When newly elected mayor of New York City, Bill de Blasio, championed as a new model of populist progressivism, gave an unannounced talk to AIPAC (the American Israel Public Affairs Committee) he said, “Part of my job description is to be a defender of Israel.”
“We went to the children’s center in Sderot,” Mr. de Blasio said, “and we saw what it meant for everyday families. If they wanted to have time for their kids to play, they have to be in a missile-proof, bomb-proof play area, because you could not know otherwise if your children would be safe.”
“You can’t have an experience like that and not feel solidarity with the people of Israel and know that they’re on the front line of fighting against so many challenges.”
Fair enough. Feel solidarity with the children of Israel, Mr. de Blasio. I wonder if the mayor also went to Gaza, to sit with children of Gaza who are under siege, under-employed, under-fed, and living in what’s described as the world’s “largest open air concentration camp”? Did mayor de Blasio visit the Palestinian children in occupied West Bank? Did he visit the Arab children barred from Jews-only settlements, connected by Jews only roads?
In short, one wishes for the Mayor to have pondered about the fate of Palestinian children upon whom American-paid bombs and missiles fall, and who have no bomb-proof shelters to hide in. Who visits those children? Who speaks on behalf of these children?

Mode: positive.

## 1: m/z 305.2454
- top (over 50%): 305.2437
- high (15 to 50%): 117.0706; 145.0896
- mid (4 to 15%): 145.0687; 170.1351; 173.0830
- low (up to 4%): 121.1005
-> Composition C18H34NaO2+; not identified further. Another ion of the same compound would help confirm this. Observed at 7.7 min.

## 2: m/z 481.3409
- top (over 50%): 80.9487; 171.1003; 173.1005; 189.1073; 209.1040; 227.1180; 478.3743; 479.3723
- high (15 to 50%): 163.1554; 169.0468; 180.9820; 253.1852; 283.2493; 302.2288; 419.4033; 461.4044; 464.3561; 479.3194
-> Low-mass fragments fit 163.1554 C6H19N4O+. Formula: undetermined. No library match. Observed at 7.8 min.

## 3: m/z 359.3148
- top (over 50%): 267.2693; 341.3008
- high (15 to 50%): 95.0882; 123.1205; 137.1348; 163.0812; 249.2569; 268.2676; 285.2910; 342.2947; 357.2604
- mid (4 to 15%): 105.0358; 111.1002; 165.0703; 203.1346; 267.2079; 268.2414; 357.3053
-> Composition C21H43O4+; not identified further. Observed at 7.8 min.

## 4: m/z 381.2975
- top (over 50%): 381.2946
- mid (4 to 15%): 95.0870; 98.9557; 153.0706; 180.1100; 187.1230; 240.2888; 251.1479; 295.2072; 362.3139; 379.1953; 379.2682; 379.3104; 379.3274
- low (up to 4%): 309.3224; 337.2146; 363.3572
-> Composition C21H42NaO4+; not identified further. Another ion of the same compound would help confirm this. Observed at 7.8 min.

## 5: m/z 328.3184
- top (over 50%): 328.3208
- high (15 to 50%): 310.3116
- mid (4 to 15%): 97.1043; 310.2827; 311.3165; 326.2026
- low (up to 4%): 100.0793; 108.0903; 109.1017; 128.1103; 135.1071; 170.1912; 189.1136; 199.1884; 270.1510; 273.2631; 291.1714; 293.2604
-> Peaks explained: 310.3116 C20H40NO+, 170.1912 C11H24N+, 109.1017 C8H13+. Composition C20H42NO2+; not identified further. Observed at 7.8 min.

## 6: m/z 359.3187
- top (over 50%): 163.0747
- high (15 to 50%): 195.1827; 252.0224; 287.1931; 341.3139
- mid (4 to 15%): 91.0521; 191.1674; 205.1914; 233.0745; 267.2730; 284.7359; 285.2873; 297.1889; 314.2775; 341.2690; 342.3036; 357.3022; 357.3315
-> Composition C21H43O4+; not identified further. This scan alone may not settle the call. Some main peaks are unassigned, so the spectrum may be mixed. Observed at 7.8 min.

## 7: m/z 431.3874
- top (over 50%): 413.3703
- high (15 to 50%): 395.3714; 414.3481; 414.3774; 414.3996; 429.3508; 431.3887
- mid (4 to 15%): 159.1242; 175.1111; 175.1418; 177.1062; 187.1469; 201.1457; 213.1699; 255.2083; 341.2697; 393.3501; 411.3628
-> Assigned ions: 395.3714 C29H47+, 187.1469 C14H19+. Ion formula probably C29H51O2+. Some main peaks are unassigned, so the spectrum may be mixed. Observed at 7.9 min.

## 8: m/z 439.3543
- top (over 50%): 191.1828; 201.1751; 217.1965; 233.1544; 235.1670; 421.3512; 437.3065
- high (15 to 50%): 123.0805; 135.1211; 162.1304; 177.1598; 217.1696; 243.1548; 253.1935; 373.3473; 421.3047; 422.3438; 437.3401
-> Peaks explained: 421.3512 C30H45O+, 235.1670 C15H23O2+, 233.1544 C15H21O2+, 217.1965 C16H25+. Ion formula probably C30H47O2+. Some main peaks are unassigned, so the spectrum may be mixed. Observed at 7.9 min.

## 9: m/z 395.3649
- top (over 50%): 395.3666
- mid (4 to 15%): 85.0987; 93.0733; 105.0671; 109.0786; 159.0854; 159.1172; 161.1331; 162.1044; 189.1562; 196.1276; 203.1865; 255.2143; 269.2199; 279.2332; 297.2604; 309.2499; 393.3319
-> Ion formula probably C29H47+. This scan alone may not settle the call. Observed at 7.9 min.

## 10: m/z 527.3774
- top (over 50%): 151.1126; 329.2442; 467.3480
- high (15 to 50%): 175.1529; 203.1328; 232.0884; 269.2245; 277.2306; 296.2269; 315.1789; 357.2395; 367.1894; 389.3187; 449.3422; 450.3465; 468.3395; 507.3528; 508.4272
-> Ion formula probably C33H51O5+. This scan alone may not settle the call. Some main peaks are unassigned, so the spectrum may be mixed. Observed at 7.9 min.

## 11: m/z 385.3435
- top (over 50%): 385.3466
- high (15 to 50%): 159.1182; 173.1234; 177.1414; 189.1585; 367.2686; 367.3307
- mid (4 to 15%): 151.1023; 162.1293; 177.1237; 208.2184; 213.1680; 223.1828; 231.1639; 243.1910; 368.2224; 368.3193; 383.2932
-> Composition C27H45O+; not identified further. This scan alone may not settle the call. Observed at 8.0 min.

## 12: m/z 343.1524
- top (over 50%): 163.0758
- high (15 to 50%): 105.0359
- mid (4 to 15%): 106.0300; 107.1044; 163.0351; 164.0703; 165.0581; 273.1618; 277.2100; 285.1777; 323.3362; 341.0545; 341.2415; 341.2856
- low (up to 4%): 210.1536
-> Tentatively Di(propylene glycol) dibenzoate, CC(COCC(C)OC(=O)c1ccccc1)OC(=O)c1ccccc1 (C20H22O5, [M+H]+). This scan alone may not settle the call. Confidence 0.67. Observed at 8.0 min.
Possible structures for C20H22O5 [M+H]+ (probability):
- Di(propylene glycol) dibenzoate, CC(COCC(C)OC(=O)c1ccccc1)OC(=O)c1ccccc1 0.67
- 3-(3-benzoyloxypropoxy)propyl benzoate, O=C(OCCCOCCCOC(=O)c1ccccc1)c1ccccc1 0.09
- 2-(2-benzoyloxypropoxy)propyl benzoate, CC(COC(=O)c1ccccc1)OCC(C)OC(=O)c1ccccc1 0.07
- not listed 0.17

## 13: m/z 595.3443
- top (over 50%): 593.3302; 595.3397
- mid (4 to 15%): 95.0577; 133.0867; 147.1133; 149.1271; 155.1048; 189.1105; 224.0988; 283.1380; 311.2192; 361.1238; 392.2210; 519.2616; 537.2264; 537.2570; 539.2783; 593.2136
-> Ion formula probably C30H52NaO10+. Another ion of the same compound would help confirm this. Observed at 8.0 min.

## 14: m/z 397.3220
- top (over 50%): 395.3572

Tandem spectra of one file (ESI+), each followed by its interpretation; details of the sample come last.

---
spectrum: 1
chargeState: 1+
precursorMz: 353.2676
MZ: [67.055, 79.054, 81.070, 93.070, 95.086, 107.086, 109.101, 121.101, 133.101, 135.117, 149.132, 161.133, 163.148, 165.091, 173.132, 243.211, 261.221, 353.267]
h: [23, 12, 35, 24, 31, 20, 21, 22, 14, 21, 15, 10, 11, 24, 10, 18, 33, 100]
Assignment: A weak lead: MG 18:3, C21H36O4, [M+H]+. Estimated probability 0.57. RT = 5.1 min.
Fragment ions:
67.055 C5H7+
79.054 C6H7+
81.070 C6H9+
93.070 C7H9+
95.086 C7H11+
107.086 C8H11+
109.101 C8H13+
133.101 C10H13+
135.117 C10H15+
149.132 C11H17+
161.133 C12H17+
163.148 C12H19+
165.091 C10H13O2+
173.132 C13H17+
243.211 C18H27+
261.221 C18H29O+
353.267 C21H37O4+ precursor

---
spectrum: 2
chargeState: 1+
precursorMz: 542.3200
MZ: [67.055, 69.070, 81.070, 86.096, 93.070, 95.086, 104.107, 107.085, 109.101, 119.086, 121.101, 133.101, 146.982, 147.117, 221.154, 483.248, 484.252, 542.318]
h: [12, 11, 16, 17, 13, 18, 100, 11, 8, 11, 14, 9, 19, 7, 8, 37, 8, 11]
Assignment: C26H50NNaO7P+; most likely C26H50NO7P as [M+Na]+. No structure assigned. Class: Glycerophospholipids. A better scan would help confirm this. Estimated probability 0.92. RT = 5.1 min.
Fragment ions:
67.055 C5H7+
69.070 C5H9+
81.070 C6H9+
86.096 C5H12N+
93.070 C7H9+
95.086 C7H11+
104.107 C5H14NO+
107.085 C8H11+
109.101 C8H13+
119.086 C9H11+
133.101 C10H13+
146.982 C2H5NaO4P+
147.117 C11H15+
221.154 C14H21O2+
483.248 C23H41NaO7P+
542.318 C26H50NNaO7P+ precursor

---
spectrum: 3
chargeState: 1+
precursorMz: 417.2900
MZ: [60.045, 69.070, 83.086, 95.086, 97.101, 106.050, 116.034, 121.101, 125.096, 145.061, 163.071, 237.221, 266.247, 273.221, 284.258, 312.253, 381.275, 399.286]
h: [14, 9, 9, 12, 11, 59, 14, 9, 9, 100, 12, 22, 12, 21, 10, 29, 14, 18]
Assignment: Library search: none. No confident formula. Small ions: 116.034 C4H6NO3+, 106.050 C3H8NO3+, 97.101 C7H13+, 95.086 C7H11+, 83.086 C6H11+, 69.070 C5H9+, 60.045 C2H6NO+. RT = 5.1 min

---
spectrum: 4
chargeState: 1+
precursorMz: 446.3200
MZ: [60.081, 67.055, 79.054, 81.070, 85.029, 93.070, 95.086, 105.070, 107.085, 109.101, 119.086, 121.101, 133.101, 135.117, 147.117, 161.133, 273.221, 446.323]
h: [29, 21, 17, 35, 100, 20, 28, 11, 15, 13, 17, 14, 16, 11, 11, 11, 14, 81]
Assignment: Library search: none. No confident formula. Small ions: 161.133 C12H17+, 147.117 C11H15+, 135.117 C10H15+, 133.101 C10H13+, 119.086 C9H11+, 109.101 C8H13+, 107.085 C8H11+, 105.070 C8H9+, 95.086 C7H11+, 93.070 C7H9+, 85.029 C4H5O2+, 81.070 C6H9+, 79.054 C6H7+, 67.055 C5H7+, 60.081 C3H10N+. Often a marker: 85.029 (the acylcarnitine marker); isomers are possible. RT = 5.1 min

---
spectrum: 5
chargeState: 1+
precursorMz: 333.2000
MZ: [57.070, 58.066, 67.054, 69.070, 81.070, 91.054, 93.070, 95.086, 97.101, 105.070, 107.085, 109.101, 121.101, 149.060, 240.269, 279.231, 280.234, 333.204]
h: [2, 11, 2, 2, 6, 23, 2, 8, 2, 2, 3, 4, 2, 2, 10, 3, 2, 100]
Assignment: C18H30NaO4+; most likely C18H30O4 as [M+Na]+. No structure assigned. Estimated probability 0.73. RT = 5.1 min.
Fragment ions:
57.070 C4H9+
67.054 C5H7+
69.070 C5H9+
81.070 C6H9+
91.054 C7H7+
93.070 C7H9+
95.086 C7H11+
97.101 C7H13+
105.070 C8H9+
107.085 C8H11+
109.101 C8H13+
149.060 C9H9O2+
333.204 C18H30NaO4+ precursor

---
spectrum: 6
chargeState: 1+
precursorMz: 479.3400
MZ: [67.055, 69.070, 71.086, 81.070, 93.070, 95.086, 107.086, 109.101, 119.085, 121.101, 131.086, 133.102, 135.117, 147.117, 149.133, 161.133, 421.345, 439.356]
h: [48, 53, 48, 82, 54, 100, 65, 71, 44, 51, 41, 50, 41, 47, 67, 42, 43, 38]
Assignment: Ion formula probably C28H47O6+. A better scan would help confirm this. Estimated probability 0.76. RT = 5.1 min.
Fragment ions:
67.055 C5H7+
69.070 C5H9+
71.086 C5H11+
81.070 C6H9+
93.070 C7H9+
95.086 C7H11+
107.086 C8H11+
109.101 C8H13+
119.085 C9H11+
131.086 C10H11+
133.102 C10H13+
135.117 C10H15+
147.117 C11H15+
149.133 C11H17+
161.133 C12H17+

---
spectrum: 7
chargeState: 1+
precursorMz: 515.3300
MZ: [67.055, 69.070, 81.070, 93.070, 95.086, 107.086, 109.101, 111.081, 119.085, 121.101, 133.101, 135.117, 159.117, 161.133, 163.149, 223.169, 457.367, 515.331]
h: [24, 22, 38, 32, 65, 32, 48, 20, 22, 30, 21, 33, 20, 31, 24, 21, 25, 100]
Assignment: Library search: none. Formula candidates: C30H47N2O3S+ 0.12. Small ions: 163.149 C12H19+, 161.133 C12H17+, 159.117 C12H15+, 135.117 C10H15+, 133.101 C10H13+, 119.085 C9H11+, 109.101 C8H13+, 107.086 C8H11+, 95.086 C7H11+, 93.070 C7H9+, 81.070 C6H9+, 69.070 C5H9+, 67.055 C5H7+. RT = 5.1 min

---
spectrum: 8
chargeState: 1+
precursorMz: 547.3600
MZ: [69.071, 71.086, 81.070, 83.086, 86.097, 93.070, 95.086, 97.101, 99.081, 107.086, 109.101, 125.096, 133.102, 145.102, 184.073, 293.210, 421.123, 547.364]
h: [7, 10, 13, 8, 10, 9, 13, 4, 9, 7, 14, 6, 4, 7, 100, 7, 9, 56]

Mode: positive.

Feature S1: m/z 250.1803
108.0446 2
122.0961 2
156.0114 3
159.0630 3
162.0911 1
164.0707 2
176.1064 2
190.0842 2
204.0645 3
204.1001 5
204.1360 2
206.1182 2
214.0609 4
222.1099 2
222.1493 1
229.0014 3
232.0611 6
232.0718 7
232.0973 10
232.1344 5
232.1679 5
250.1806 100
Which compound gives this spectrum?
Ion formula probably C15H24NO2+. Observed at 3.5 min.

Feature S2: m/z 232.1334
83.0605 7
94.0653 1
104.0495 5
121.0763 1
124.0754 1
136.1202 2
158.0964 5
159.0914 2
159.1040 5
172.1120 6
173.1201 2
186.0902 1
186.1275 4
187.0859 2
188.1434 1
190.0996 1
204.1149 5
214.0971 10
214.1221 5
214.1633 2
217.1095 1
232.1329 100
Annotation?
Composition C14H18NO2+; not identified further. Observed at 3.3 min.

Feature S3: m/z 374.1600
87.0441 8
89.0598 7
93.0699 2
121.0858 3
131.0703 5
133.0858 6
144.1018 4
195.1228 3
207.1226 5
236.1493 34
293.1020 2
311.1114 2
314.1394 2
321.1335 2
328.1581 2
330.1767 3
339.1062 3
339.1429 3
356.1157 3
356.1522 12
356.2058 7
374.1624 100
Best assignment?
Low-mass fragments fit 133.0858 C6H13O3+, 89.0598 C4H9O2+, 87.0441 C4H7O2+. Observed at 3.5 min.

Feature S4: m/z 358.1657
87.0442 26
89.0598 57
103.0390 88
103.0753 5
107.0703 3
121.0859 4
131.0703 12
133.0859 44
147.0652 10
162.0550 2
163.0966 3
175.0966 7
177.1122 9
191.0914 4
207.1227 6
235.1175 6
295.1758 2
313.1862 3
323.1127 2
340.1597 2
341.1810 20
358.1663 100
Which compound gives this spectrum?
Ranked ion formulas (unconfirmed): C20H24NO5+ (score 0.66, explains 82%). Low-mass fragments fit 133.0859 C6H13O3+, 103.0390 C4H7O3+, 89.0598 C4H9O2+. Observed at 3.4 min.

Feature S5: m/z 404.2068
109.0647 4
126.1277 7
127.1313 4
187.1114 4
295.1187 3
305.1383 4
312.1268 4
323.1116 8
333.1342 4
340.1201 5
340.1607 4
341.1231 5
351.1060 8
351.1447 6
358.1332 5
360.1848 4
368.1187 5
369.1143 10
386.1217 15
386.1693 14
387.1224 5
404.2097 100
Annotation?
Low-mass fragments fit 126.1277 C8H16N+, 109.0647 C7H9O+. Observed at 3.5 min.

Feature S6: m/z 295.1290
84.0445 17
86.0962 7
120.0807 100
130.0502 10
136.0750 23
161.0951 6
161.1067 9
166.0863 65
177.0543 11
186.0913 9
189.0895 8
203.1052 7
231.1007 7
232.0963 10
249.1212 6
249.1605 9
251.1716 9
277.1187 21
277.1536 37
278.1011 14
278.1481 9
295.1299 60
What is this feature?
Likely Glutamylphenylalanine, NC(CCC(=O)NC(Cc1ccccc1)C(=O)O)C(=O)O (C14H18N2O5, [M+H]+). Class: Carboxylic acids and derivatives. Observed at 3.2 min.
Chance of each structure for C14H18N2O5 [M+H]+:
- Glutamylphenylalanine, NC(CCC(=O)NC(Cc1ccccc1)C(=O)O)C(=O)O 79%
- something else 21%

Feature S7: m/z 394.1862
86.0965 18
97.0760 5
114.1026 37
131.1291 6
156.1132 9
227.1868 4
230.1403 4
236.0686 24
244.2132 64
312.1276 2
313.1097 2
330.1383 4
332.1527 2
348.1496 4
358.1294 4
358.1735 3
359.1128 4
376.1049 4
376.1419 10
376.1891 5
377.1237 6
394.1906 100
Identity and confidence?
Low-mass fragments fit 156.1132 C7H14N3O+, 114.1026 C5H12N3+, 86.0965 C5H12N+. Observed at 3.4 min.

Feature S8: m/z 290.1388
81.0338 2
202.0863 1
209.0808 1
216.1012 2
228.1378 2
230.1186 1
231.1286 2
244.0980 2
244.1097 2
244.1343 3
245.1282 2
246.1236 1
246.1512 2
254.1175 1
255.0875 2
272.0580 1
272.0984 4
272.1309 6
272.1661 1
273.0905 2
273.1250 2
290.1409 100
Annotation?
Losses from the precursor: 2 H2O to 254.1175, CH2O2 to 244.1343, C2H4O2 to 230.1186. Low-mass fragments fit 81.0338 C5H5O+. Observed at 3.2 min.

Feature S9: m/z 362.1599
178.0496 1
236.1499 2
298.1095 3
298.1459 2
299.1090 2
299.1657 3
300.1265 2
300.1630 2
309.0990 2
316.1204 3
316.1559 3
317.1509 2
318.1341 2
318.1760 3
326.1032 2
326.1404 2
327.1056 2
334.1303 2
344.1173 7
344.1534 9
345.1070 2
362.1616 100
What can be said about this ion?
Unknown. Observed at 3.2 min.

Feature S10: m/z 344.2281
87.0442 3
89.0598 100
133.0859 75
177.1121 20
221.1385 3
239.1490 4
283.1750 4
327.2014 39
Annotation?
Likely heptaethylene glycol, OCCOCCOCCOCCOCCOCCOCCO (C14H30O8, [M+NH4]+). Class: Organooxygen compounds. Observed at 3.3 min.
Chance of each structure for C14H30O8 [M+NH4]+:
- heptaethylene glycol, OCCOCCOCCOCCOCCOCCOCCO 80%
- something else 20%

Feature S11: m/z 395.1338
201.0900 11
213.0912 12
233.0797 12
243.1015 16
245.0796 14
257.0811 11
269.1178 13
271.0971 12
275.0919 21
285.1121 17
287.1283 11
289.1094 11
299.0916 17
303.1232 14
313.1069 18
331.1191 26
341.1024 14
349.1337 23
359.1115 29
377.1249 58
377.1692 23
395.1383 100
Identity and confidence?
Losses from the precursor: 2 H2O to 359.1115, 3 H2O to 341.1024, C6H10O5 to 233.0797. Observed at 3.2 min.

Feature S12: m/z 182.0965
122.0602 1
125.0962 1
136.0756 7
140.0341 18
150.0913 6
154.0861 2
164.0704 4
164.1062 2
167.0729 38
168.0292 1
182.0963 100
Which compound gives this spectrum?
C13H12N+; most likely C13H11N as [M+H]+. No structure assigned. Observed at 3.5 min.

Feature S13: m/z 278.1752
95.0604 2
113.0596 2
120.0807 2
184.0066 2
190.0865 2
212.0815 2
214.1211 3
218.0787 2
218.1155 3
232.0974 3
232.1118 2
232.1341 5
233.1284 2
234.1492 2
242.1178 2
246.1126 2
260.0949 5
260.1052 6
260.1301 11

I am not questioning the Mayor’s solidarity with children of Israel. We as human beings are called to identify with the pain and suffering of fellow human beings. In particular, that has been a hallmark of the ethical dimension of the progressive movement. What I wonder is the selectivity: why visit only children of Israel, and not the children of Palestine? Why give a speech in front of AIPAC—and do so secretly—and not give a talk in front of human rights organizations that uplift the dignity of both Palestinians and Israelis?
The answer is that popular progressivism, even the beautiful tradition that gives rise to Bill de Blasio, still has moral spots. There are human beings who remain the “non-persons” of history, since they are not connected to political lobby groups that champion them.
If de Blasio wanted to be consistent about the tradition of popular progressivism that many of us are looking to, he would have needed to champion the children of Israel, but to not stop there. He should have made a point of connecting the dignity of the lives of Israeli children to the dignity of lives of Palestinian children. He could have questioned why American tax dollars go towards arming one of the most heavily militarized societies on earth, rather than investing in a peaceful resolution of a 66-year conflict. Then, and only then, could we have a type of progressivism that actually honors and acknowledges the innate sanctity of all human life, regardless of the political lobby attached to some but not all of us.
The mayor mentioned to the members of AIPAC that “that City Hall will always be open to Aipac,” adding, “When you need me to stand by you in Washington or anywhere, I will answer the call, and I will answer it happily, because that’s my job.”
Here’s hoping that someday we as a people will demand, and deserve, leaders who will conceive of their job as not answering to special interest lobby groups, but the dignity of all of us.